Distribution of Drugs
In Massachusetts, distribution of drugs can be charged as a felony, depending on which type of controlled substance is at issue. There are five different classes of drugs: A, B, C, D, and E. If you are charged with distributing (or possessing with intent to distribute) a controlled substance that falls into class A, B, or C, you can be charged with a felony. While charges related to class D or E substances are misdemeanors, the penalties may still seem harsh. You should retain an experienced Boston drug distribution lawyer if you are charged with any of these offenses, no matter the substance involved. Drug crime attorney Patrick Murphy provides a strong defense to clients charged with narcotics offenses.Charges Based on Distribution of Drugs
Class A drugs are considered the most dangerous drugs, and they include controlled substances like heroin. Class D and class E drugs are considered the least serious drugs, with marijuana counting as a class D drug. You should not assume that being charged with distribution of any of these controlled substances means that you will certainly be convicted. An experienced attorney can look at the facts of your particular case and determine whether any defenses are available. These may include lack of intent, lack of knowledge of the drugs, police entrapment, and constitutional rights violations involving illegal searches and seizures.
In order to arrest you for distribution of drugs, the police need to have probable cause to believe that you actually were involved in a transaction in which you provided someone else with a controlled substance. Generally, possession with intent to distribute drugs involves circumstantial evidence, such as the presence of large quantities of cash or scales. How the police find the evidence to arrest you can make a big difference to your case. For example, if the police find evidence after stopping your car on a hunch, rather than with a reasonable suspicion, it may be possible for a drug distribution attorney in Boston to help you suppress evidence obtained from a search of the car.
To be charged with marijuana distribution, the prosecution will need to prove beyond a reasonable doubt that the substance at issue is a class D substance, that you distributed some amount of it to someone else, and that you did so knowingly or intentionally. Under Massachusetts M.G.L. c. 94 s. 32C, anyone who knowingly or intentionally distributes marijuana faces the potential for 2.5 years in jail or a house of correction, a fine of $500 to $5,000, or both. There is no mandatory minimum sentence. The penalties are harsher if you are charged with marijuana distribution a second, third, or fourth time.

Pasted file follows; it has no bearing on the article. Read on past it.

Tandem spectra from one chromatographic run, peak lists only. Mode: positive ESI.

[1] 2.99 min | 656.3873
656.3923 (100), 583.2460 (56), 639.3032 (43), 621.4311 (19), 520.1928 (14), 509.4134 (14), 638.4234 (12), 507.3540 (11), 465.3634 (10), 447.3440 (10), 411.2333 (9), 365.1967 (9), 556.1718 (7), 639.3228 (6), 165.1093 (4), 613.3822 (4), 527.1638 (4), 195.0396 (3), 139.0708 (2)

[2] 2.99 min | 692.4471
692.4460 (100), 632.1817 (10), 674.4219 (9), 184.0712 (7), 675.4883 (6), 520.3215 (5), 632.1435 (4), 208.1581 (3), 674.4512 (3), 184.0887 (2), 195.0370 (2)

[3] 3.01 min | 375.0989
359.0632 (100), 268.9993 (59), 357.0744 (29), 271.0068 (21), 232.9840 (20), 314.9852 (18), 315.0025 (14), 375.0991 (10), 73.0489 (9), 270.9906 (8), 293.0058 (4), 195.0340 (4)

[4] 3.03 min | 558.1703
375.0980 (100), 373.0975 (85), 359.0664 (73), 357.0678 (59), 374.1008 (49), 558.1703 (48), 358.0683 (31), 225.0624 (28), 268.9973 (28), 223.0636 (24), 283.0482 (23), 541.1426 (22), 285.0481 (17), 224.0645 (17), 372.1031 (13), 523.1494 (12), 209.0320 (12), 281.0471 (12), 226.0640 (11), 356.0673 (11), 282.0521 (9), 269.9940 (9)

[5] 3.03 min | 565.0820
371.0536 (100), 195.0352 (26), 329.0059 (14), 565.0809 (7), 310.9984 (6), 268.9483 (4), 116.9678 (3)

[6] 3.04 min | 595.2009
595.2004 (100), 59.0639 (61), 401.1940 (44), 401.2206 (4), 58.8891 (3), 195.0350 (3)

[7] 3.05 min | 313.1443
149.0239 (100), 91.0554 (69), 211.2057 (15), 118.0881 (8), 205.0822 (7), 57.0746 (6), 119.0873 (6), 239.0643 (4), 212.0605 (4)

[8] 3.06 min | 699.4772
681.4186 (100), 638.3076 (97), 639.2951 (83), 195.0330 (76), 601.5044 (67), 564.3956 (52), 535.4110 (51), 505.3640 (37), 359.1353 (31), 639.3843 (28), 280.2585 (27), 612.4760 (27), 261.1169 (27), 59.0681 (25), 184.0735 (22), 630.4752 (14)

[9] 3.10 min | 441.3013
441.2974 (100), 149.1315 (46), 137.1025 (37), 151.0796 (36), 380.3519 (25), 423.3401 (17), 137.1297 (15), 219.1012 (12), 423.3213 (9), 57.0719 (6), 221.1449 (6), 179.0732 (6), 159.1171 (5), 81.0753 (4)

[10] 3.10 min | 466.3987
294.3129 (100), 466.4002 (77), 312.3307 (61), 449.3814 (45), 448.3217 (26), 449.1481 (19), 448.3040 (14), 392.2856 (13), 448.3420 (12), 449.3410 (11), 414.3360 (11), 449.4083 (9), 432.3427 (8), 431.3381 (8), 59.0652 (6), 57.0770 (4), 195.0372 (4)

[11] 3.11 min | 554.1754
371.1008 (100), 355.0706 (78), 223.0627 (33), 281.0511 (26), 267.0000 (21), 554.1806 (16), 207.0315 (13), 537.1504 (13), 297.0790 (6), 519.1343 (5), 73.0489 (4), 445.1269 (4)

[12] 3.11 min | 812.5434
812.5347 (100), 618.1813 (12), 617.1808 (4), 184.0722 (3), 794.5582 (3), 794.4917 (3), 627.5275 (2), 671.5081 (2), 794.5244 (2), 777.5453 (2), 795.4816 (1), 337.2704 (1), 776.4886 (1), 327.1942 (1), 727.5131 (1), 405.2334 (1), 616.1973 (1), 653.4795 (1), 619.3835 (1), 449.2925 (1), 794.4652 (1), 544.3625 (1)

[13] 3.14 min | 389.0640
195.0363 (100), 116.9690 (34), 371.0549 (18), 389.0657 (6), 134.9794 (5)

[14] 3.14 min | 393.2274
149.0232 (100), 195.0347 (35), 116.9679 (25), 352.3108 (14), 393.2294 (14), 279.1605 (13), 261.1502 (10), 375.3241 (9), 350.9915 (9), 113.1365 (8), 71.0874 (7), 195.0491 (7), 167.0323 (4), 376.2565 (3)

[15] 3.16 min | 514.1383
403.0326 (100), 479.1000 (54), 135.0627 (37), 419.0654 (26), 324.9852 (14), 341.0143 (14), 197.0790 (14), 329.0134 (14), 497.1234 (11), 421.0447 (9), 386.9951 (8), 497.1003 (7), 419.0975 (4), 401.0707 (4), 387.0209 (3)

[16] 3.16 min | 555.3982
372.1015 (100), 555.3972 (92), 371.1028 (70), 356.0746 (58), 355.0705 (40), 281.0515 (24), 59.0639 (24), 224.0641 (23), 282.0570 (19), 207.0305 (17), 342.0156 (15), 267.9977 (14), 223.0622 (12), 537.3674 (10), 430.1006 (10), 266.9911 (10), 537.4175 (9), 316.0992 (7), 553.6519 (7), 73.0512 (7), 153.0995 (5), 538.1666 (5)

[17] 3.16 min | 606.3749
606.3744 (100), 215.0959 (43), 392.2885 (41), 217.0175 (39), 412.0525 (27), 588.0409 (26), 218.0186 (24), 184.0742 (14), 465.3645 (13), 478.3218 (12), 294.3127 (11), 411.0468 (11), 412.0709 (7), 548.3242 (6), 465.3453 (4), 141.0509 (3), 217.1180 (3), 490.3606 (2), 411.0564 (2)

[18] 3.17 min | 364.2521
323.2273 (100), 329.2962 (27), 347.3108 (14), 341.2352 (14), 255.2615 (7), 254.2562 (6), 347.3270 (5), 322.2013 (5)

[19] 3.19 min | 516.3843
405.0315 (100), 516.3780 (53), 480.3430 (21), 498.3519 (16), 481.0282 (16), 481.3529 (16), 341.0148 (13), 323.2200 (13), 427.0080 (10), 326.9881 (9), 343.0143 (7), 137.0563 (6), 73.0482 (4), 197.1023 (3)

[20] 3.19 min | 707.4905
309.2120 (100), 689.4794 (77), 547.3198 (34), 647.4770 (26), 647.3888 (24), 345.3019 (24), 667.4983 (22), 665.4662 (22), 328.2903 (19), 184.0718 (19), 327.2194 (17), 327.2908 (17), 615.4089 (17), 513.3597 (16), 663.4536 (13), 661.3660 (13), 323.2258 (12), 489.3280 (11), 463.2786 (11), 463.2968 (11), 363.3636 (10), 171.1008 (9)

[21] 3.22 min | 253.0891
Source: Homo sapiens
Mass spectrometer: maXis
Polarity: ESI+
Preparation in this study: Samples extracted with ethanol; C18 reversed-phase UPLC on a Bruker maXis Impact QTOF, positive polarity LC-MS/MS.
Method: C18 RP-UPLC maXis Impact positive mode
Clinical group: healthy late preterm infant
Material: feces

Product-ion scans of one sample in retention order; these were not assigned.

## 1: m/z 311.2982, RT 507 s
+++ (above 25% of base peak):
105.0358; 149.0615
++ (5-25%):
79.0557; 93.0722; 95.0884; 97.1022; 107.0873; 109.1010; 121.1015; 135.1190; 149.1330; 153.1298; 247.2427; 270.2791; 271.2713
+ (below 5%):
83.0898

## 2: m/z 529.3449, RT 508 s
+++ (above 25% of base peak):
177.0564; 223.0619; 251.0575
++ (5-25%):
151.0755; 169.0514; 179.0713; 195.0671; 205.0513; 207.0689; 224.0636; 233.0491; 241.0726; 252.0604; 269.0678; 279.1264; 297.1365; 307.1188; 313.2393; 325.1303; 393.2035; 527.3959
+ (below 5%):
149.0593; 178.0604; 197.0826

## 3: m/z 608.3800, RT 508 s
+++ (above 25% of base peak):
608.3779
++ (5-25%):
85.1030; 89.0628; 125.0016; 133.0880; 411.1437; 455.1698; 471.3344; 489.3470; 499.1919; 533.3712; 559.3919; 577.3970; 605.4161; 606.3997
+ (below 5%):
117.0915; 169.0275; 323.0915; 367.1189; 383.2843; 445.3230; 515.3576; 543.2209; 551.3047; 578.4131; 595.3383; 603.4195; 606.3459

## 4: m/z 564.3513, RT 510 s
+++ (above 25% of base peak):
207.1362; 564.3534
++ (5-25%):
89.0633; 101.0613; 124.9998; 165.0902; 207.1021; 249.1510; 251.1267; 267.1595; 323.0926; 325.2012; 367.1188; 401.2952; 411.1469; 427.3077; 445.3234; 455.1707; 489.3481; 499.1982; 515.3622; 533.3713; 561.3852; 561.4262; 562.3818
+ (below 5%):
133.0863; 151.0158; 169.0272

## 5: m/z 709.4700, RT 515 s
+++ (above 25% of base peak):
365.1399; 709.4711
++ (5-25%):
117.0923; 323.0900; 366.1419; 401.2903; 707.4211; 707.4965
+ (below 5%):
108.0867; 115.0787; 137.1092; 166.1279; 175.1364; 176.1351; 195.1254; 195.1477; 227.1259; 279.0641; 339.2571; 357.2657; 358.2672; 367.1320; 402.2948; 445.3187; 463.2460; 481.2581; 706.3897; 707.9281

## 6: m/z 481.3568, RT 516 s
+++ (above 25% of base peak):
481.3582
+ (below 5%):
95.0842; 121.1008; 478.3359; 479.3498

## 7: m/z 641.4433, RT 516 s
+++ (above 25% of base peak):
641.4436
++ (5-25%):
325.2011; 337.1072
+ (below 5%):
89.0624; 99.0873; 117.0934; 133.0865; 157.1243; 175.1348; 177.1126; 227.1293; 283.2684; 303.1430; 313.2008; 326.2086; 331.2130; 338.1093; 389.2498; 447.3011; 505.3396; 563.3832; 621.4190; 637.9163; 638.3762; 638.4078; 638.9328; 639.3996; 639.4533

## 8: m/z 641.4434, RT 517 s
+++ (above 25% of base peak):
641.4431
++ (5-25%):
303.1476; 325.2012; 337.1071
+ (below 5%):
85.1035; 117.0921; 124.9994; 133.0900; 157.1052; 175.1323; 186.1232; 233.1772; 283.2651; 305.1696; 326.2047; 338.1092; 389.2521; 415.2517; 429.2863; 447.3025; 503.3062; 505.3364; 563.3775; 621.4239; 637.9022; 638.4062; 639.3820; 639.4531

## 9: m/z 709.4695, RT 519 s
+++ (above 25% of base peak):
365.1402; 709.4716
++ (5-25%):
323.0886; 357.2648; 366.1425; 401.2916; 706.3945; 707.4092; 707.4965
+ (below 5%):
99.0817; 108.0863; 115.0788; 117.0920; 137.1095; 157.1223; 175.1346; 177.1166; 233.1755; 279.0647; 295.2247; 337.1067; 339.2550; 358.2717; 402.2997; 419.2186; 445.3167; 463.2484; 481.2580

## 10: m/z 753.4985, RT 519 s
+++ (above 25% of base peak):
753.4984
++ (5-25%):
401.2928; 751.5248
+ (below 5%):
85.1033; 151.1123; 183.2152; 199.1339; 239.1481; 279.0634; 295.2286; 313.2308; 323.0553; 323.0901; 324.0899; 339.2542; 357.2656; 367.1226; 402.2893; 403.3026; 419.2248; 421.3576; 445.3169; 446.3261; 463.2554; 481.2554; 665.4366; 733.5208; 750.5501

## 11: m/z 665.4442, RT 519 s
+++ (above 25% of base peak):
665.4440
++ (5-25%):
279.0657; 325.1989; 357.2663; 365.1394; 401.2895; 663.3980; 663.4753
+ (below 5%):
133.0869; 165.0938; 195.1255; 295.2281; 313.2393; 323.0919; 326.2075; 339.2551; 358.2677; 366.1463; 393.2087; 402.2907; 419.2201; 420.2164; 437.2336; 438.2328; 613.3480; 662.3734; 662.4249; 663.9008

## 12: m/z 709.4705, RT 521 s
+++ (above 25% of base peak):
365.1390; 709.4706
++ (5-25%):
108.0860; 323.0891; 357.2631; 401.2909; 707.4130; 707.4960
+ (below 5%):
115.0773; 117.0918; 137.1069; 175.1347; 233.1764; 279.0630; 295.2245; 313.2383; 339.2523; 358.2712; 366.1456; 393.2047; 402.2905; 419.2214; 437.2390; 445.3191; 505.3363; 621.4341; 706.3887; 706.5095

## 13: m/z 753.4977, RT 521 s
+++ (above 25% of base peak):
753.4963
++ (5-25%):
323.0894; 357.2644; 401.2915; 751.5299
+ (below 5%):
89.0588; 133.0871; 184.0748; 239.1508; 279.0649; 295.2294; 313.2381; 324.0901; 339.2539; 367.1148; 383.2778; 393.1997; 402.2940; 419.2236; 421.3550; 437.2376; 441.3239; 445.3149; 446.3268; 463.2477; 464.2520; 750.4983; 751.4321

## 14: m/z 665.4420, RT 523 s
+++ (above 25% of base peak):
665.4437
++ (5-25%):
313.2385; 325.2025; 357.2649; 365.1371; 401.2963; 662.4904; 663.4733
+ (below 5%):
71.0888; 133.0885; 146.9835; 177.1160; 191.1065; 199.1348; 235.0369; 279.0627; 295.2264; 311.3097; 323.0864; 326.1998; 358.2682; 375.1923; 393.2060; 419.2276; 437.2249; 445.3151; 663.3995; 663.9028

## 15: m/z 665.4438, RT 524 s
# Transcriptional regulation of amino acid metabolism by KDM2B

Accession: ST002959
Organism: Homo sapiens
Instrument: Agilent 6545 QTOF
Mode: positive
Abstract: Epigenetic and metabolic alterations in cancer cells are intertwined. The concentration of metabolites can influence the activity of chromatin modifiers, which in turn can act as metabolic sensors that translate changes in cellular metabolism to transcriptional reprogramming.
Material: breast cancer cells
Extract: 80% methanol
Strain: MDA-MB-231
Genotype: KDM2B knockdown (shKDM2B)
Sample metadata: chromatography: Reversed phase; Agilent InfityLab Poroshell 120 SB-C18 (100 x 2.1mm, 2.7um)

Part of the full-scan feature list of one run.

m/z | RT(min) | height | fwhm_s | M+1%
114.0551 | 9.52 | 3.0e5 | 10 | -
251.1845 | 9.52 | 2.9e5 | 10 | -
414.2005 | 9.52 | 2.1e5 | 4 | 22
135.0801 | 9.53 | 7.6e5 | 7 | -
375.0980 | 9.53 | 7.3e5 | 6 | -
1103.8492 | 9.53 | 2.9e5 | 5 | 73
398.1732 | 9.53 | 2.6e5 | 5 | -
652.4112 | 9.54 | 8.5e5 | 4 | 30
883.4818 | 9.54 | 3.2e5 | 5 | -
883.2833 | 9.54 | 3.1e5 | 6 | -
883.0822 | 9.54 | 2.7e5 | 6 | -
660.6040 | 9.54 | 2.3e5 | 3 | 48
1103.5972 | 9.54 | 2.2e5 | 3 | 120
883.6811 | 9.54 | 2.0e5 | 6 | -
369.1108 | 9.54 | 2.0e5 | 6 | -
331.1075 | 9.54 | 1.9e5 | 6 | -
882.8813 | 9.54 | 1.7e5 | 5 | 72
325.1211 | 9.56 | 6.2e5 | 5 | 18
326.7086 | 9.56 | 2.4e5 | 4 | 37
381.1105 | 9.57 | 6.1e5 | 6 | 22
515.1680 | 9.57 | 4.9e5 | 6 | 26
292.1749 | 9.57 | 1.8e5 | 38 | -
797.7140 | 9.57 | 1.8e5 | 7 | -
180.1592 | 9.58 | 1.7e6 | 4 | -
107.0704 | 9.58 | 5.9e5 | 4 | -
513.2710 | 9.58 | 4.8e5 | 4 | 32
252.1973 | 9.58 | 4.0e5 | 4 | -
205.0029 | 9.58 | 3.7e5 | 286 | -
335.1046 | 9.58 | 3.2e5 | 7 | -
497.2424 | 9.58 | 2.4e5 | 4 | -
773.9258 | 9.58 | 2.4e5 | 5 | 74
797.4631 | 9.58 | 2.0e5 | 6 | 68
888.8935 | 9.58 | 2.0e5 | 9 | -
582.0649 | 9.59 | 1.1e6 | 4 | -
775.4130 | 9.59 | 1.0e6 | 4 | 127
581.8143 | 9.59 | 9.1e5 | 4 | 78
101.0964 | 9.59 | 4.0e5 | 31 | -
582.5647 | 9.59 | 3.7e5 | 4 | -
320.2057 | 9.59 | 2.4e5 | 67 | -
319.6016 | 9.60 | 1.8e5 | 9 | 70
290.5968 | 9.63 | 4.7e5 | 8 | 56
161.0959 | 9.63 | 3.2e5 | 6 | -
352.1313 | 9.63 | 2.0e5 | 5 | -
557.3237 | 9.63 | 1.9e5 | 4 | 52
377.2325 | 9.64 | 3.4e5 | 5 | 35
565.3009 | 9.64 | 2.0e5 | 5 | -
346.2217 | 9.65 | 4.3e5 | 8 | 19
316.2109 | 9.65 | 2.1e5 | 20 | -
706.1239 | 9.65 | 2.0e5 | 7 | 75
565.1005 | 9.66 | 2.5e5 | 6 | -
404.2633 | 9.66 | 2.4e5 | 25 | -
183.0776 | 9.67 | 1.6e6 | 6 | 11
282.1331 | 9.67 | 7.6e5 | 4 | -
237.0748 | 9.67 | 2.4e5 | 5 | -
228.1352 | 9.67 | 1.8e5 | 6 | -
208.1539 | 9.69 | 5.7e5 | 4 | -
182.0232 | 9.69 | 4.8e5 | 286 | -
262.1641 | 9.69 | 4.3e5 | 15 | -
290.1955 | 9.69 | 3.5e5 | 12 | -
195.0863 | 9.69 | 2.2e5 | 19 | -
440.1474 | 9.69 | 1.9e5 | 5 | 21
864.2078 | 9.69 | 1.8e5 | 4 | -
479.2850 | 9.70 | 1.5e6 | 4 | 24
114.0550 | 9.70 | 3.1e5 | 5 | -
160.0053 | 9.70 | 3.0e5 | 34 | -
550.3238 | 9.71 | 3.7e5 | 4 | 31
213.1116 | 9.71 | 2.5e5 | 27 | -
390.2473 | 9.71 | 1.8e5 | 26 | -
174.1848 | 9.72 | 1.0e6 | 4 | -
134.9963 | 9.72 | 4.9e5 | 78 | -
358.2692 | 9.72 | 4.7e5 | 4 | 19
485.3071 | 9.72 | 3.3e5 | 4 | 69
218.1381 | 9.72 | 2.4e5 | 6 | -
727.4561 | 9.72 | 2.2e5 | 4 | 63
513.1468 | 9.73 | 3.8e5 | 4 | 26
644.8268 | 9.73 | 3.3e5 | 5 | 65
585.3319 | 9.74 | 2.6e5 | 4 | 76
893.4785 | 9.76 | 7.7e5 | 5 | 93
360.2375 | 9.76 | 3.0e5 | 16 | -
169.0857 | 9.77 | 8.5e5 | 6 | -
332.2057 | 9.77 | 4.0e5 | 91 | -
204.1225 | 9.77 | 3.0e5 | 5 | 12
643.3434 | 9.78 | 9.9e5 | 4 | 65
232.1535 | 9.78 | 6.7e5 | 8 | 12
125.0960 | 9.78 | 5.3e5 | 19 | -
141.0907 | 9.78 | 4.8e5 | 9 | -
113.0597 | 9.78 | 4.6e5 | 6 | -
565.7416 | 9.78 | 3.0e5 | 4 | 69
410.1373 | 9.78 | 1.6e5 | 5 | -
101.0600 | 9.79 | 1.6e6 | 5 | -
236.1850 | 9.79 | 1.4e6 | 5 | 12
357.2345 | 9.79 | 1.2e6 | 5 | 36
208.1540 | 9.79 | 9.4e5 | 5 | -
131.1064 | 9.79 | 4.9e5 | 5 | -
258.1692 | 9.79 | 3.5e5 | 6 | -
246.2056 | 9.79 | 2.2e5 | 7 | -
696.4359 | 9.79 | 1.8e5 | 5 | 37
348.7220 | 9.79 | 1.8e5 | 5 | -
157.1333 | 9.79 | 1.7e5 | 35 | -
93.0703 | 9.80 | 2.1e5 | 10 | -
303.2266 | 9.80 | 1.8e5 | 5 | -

Cocaine distribution is considered more serious. Cocaine is a class B controlled substance. Under M.G.L c. 94C s. 32A, you can be convicted if you knowingly or intentionally distribute, dispense, or possess cocaine with intent to distribute. If convicted, you face the possibility of up to 10 years in a state prison, up to 2.5 years in jail or a house of correction, a fine of $1,000 to $10,000, and the suspension of your driver's license. There is a three-year mandatory minimum sentence of imprisonment in state prison for a repeat offense, as well as a fine of $2,500 to $25,000.
Any drug distribution charge will be punished more harshly when the violation occurs in a school or park zone. If you are convicted of drug distribution, the jury is supposed to determine whether the violation occurred within 1,000 feet of a school, preschool, or head start facility or within 100 feet of a public park or playground. It does not matter whether school was in session or whether children were actually in the park at the time of the incident, or whether you knew about how close the school, park, or playground was.Contact an Experienced Drug Distribution Lawyer in Boston
Both state and federal laws prohibit the distribution of controlled substances, and the potential consequences if you are convicted of distribution can be devastating. If you are charged with drug distribution, it is important to retain a resourceful and knowledgeable Boston drug distribution attorney. We can consider the facts of your case and develop a strategy to protect your rights. Call the Law Office of Patrick J. Murphy at (617) 367-0450 or contact us via our online form for a free appointment with a criminal defense lawyer. Patrick Murphy also represents people in Cambridge, Framingham, Lynn, Martha's Vineyard, Medford, Newton, Somerville, Taunton, and other areas of Middlesex, Suffolk, Essex, Barnstable, Hampden, Hampshire, Bristol, and Dukes Counties.